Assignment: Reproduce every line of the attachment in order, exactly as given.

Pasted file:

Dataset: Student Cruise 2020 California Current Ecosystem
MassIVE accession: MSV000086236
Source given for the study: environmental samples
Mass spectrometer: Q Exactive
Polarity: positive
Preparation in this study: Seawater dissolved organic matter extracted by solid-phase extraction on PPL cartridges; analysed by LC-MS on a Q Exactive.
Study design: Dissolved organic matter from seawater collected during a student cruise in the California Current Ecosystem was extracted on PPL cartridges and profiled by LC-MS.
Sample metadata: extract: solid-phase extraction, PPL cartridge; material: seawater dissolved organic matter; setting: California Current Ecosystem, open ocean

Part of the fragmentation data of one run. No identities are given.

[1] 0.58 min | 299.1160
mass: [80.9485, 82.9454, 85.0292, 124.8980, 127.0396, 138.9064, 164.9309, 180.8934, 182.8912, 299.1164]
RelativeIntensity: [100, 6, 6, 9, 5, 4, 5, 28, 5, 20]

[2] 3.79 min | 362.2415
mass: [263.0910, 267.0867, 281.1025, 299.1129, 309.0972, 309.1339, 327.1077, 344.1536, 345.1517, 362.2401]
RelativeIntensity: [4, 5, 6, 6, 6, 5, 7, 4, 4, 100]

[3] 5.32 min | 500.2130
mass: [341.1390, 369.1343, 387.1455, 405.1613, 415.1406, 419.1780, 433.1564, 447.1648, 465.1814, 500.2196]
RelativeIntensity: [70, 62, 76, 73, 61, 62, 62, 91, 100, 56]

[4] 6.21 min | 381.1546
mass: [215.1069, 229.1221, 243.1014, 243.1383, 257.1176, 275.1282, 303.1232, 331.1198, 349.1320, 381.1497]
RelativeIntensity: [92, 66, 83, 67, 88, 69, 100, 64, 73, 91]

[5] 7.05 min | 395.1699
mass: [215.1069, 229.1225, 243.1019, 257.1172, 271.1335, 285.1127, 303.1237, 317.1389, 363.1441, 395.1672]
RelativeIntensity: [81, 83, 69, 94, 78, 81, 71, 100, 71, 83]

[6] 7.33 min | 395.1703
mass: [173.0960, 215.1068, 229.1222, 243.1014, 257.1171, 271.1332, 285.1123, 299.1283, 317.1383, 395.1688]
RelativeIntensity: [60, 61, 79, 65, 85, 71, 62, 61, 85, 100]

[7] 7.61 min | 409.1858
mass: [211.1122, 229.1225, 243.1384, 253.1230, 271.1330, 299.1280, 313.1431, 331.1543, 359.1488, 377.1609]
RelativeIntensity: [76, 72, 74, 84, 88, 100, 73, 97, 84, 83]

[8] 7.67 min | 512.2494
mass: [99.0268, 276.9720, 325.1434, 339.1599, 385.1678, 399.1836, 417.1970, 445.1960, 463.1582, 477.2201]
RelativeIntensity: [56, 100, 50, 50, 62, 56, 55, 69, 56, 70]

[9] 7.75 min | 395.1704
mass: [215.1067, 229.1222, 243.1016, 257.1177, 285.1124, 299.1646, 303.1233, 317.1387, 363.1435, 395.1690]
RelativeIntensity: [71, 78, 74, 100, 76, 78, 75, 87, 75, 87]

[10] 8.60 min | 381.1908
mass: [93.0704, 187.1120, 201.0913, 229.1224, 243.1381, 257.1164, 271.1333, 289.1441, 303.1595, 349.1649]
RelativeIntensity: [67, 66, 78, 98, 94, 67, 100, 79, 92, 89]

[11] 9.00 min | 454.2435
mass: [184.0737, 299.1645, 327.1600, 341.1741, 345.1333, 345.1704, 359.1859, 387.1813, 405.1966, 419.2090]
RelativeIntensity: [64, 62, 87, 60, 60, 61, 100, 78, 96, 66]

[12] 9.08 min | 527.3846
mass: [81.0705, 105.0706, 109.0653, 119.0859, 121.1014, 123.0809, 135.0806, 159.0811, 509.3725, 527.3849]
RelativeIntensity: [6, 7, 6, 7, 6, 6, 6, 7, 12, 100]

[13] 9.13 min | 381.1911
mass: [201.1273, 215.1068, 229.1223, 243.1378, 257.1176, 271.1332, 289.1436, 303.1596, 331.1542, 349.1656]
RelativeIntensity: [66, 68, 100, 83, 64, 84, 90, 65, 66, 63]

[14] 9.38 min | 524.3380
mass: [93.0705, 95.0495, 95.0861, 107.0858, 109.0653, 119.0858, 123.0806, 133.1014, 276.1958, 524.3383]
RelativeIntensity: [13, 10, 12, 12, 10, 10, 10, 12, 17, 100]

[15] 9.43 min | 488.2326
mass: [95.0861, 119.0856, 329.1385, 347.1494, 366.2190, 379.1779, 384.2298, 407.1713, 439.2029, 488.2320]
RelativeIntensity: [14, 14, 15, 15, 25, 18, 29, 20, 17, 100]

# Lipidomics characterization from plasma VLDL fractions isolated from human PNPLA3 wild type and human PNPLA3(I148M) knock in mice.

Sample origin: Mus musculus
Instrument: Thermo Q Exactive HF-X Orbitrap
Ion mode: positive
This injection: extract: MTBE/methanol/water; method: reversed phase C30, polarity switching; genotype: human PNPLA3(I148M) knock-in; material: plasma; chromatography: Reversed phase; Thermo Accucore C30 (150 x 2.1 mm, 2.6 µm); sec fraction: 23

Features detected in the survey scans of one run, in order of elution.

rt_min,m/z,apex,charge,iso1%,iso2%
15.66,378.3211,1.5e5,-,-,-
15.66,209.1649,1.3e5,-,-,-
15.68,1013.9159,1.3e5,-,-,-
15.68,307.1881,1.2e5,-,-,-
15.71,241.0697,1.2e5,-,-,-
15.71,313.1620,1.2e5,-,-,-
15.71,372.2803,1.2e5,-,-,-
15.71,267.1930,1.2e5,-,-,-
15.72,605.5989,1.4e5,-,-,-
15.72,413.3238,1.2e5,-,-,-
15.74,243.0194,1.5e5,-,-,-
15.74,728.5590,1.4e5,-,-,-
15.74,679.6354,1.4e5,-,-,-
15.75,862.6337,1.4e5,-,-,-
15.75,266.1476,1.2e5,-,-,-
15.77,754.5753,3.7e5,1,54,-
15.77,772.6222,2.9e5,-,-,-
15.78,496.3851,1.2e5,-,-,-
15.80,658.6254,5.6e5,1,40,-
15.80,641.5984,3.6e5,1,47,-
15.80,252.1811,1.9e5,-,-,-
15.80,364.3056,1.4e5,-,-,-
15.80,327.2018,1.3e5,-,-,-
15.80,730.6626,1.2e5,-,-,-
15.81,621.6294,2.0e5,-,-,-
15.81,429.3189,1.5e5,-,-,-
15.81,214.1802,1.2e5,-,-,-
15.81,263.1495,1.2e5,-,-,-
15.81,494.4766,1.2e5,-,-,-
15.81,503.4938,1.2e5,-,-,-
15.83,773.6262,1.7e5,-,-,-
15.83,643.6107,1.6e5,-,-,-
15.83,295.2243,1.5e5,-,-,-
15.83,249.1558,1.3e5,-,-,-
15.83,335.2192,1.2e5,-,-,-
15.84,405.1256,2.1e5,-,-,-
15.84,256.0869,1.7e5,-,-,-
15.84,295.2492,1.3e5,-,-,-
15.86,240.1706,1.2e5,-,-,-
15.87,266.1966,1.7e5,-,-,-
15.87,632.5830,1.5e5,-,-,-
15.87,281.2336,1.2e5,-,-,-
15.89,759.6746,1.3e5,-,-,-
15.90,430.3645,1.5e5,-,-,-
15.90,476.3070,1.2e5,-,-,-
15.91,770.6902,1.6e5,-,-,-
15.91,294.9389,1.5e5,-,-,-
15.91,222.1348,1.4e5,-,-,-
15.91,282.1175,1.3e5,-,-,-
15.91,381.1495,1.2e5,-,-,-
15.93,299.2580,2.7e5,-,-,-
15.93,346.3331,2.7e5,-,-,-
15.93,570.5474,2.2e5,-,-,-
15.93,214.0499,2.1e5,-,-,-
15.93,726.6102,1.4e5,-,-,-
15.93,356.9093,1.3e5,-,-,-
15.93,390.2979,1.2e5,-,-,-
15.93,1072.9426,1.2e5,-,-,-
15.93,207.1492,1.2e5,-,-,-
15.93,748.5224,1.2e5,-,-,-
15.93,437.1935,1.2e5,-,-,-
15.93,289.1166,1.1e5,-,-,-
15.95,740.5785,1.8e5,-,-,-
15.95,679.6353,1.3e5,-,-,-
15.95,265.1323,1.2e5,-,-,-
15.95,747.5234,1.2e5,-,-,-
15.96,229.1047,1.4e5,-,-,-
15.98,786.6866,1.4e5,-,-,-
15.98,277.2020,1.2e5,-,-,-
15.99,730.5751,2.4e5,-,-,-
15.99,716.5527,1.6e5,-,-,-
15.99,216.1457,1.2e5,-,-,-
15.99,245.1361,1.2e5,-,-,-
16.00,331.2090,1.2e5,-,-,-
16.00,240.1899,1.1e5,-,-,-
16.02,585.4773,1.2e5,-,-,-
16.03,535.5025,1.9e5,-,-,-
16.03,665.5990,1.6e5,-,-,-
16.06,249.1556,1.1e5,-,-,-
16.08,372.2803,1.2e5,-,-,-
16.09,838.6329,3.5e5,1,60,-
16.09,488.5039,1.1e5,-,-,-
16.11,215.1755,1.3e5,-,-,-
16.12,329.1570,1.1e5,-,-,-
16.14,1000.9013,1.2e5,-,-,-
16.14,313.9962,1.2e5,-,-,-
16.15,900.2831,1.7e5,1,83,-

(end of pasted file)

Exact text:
Dataset: Student Cruise 2020 California Current Ecosystem
MassIVE accession: MSV000086236
Source given for the study: environmental samples
Mass spectrometer: Q Exactive
Polarity: positive
Preparation in this study: Seawater dissolved organic matter extracted by solid-phase extraction on PPL cartridges; analysed by LC-MS on a Q Exactive.
Study design: Dissolved organic matter from seawater collected during a student cruise in the California Current Ecosystem was extracted on PPL cartridges and profiled by LC-MS.
Sample metadata: extract: solid-phase extraction, PPL cartridge; material: seawater dissolved organic matter; setting: California Current Ecosystem, open ocean

Part of the fragmentation data of one run. No identities are given.

[1] 0.58 min | 299.1160
mass: [80.9485, 82.9454, 85.0292, 124.8980, 127.0396, 138.9064, 164.9309, 180.8934, 182.8912, 299.1164]
RelativeIntensity: [100, 6, 6, 9, 5, 4, 5, 28, 5, 20]

[2] 3.79 min | 362.2415
mass: [263.0910, 267.0867, 281.1025, 299.1129, 309.0972, 309.1339, 327.1077, 344.1536, 345.1517, 362.2401]
RelativeIntensity: [4, 5, 6, 6, 6, 5, 7, 4, 4, 100]

[3] 5.32 min | 500.2130
mass: [341.1390, 369.1343, 387.1455, 405.1613, 415.1406, 419.1780, 433.1564, 447.1648, 465.1814, 500.2196]
RelativeIntensity: [70, 62, 76, 73, 61, 62, 62, 91, 100, 56]

[4] 6.21 min | 381.1546
mass: [215.1069, 229.1221, 243.1014, 243.1383, 257.1176, 275.1282, 303.1232, 331.1198, 349.1320, 381.1497]
RelativeIntensity: [92, 66, 83, 67, 88, 69, 100, 64, 73, 91]

[5] 7.05 min | 395.1699
mass: [215.1069, 229.1225, 243.1019, 257.1172, 271.1335, 285.1127, 303.1237, 317.1389, 363.1441, 395.1672]
RelativeIntensity: [81, 83, 69, 94, 78, 81, 71, 100, 71, 83]

[6] 7.33 min | 395.1703
mass: [173.0960, 215.1068, 229.1222, 243.1014, 257.1171, 271.1332, 285.1123, 299.1283, 317.1383, 395.1688]
RelativeIntensity: [60, 61, 79, 65, 85, 71, 62, 61, 85, 100]

[7] 7.61 min | 409.1858
mass: [211.1122, 229.1225, 243.1384, 253.1230, 271.1330, 299.1280, 313.1431, 331.1543, 359.1488, 377.1609]
RelativeIntensity: [76, 72, 74, 84, 88, 100, 73, 97, 84, 83]

[8] 7.67 min | 512.2494
mass: [99.0268, 276.9720, 325.1434, 339.1599, 385.1678, 399.1836, 417.1970, 445.1960, 463.1582, 477.2201]
RelativeIntensity: [56, 100, 50, 50, 62, 56, 55, 69, 56, 70]

[9] 7.75 min | 395.1704
mass: [215.1067, 229.1222, 243.1016, 257.1177, 285.1124, 299.1646, 303.1233, 317.1387, 363.1435, 395.1690]
RelativeIntensity: [71, 78, 74, 100, 76, 78, 75, 87, 75, 87]

[10] 8.60 min | 381.1908
mass: [93.0704, 187.1120, 201.0913, 229.1224, 243.1381, 257.1164, 271.1333, 289.1441, 303.1595, 349.1649]
RelativeIntensity: [67, 66, 78, 98, 94, 67, 100, 79, 92, 89]

[11] 9.00 min | 454.2435
mass: [184.0737, 299.1645, 327.1600, 341.1741, 345.1333, 345.1704, 359.1859, 387.1813, 405.1966, 419.2090]
RelativeIntensity: [64, 62, 87, 60, 60, 61, 100, 78, 96, 66]

[12] 9.08 min | 527.3846
mass: [81.0705, 105.0706, 109.0653, 119.0859, 121.1014, 123.0809, 135.0806, 159.0811, 509.3725, 527.3849]
RelativeIntensity: [6, 7, 6, 7, 6, 6, 6, 7, 12, 100]

[13] 9.13 min | 381.1911
mass: [201.1273, 215.1068, 229.1223, 243.1378, 257.1176, 271.1332, 289.1436, 303.1596, 331.1542, 349.1656]
RelativeIntensity: [66, 68, 100, 83, 64, 84, 90, 65, 66, 63]

[14] 9.38 min | 524.3380
mass: [93.0705, 95.0495, 95.0861, 107.0858, 109.0653, 119.0858, 123.0806, 133.1014, 276.1958, 524.3383]
RelativeIntensity: [13, 10, 12, 12, 10, 10, 10, 12, 17, 100]

[15] 9.43 min | 488.2326
mass: [95.0861, 119.0856, 329.1385, 347.1494, 366.2190, 379.1779, 384.2298, 407.1713, 439.2029, 488.2320]
RelativeIntensity: [14, 14, 15, 15, 25, 18, 29, 20, 17, 100]

# Lipidomics characterization from plasma VLDL fractions isolated from human PNPLA3 wild type and human PNPLA3(I148M) knock in mice.

Sample origin: Mus musculus
Instrument: Thermo Q Exactive HF-X Orbitrap
Ion mode: positive
This injection: extract: MTBE/methanol/water; method: reversed phase C30, polarity switching; genotype: human PNPLA3(I148M) knock-in; material: plasma; chromatography: Reversed phase; Thermo Accucore C30 (150 x 2.1 mm, 2.6 µm); sec fraction: 23

Features detected in the survey scans of one run, in order of elution.

rt_min,m/z,apex,charge,iso1%,iso2%
15.66,378.3211,1.5e5,-,-,-
15.66,209.1649,1.3e5,-,-,-
15.68,1013.9159,1.3e5,-,-,-
15.68,307.1881,1.2e5,-,-,-
15.71,241.0697,1.2e5,-,-,-
15.71,313.1620,1.2e5,-,-,-
15.71,372.2803,1.2e5,-,-,-
15.71,267.1930,1.2e5,-,-,-
15.72,605.5989,1.4e5,-,-,-
15.72,413.3238,1.2e5,-,-,-
15.74,243.0194,1.5e5,-,-,-
15.74,728.5590,1.4e5,-,-,-
15.74,679.6354,1.4e5,-,-,-
15.75,862.6337,1.4e5,-,-,-
15.75,266.1476,1.2e5,-,-,-
15.77,754.5753,3.7e5,1,54,-
15.77,772.6222,2.9e5,-,-,-
15.78,496.3851,1.2e5,-,-,-
15.80,658.6254,5.6e5,1,40,-
15.80,641.5984,3.6e5,1,47,-
15.80,252.1811,1.9e5,-,-,-
15.80,364.3056,1.4e5,-,-,-
15.80,327.2018,1.3e5,-,-,-
15.80,730.6626,1.2e5,-,-,-
15.81,621.6294,2.0e5,-,-,-
15.81,429.3189,1.5e5,-,-,-
15.81,214.1802,1.2e5,-,-,-
15.81,263.1495,1.2e5,-,-,-
15.81,494.4766,1.2e5,-,-,-
15.81,503.4938,1.2e5,-,-,-
15.83,773.6262,1.7e5,-,-,-
15.83,643.6107,1.6e5,-,-,-
15.83,295.2243,1.5e5,-,-,-
15.83,249.1558,1.3e5,-,-,-
15.83,335.2192,1.2e5,-,-,-
15.84,405.1256,2.1e5,-,-,-
15.84,256.0869,1.7e5,-,-,-
15.84,295.2492,1.3e5,-,-,-
15.86,240.1706,1.2e5,-,-,-
15.87,266.1966,1.7e5,-,-,-
15.87,632.5830,1.5e5,-,-,-
15.87,281.2336,1.2e5,-,-,-
15.89,759.6746,1.3e5,-,-,-
15.90,430.3645,1.5e5,-,-,-
15.90,476.3070,1.2e5,-,-,-
15.91,770.6902,1.6e5,-,-,-
15.91,294.9389,1.5e5,-,-,-
15.91,222.1348,1.4e5,-,-,-
15.91,282.1175,1.3e5,-,-,-
15.91,381.1495,1.2e5,-,-,-
15.93,299.2580,2.7e5,-,-,-
15.93,346.3331,2.7e5,-,-,-
15.93,570.5474,2.2e5,-,-,-
15.93,214.0499,2.1e5,-,-,-
15.93,726.6102,1.4e5,-,-,-
15.93,356.9093,1.3e5,-,-,-
15.93,390.2979,1.2e5,-,-,-
15.93,1072.9426,1.2e5,-,-,-
15.93,207.1492,1.2e5,-,-,-
15.93,748.5224,1.2e5,-,-,-
15.93,437.1935,1.2e5,-,-,-
15.93,289.1166,1.1e5,-,-,-
15.95,740.5785,1.8e5,-,-,-
15.95,679.6353,1.3e5,-,-,-
15.95,265.1323,1.2e5,-,-,-
15.95,747.5234,1.2e5,-,-,-
15.96,229.1047,1.4e5,-,-,-
15.98,786.6866,1.4e5,-,-,-
15.98,277.2020,1.2e5,-,-,-
15.99,730.5751,2.4e5,-,-,-
15.99,716.5527,1.6e5,-,-,-
15.99,216.1457,1.2e5,-,-,-
15.99,245.1361,1.2e5,-,-,-
16.00,331.2090,1.2e5,-,-,-
16.00,240.1899,1.1e5,-,-,-
16.02,585.4773,1.2e5,-,-,-
16.03,535.5025,1.9e5,-,-,-
16.03,665.5990,1.6e5,-,-,-
16.06,249.1556,1.1e5,-,-,-
16.08,372.2803,1.2e5,-,-,-
16.09,838.6329,3.5e5,1,60,-
16.09,488.5039,1.1e5,-,-,-
16.11,215.1755,1.3e5,-,-,-
16.12,329.1570,1.1e5,-,-,-
16.14,1000.9013,1.2e5,-,-,-
16.14,313.9962,1.2e5,-,-,-
16.15,900.2831,1.7e5,1,83,-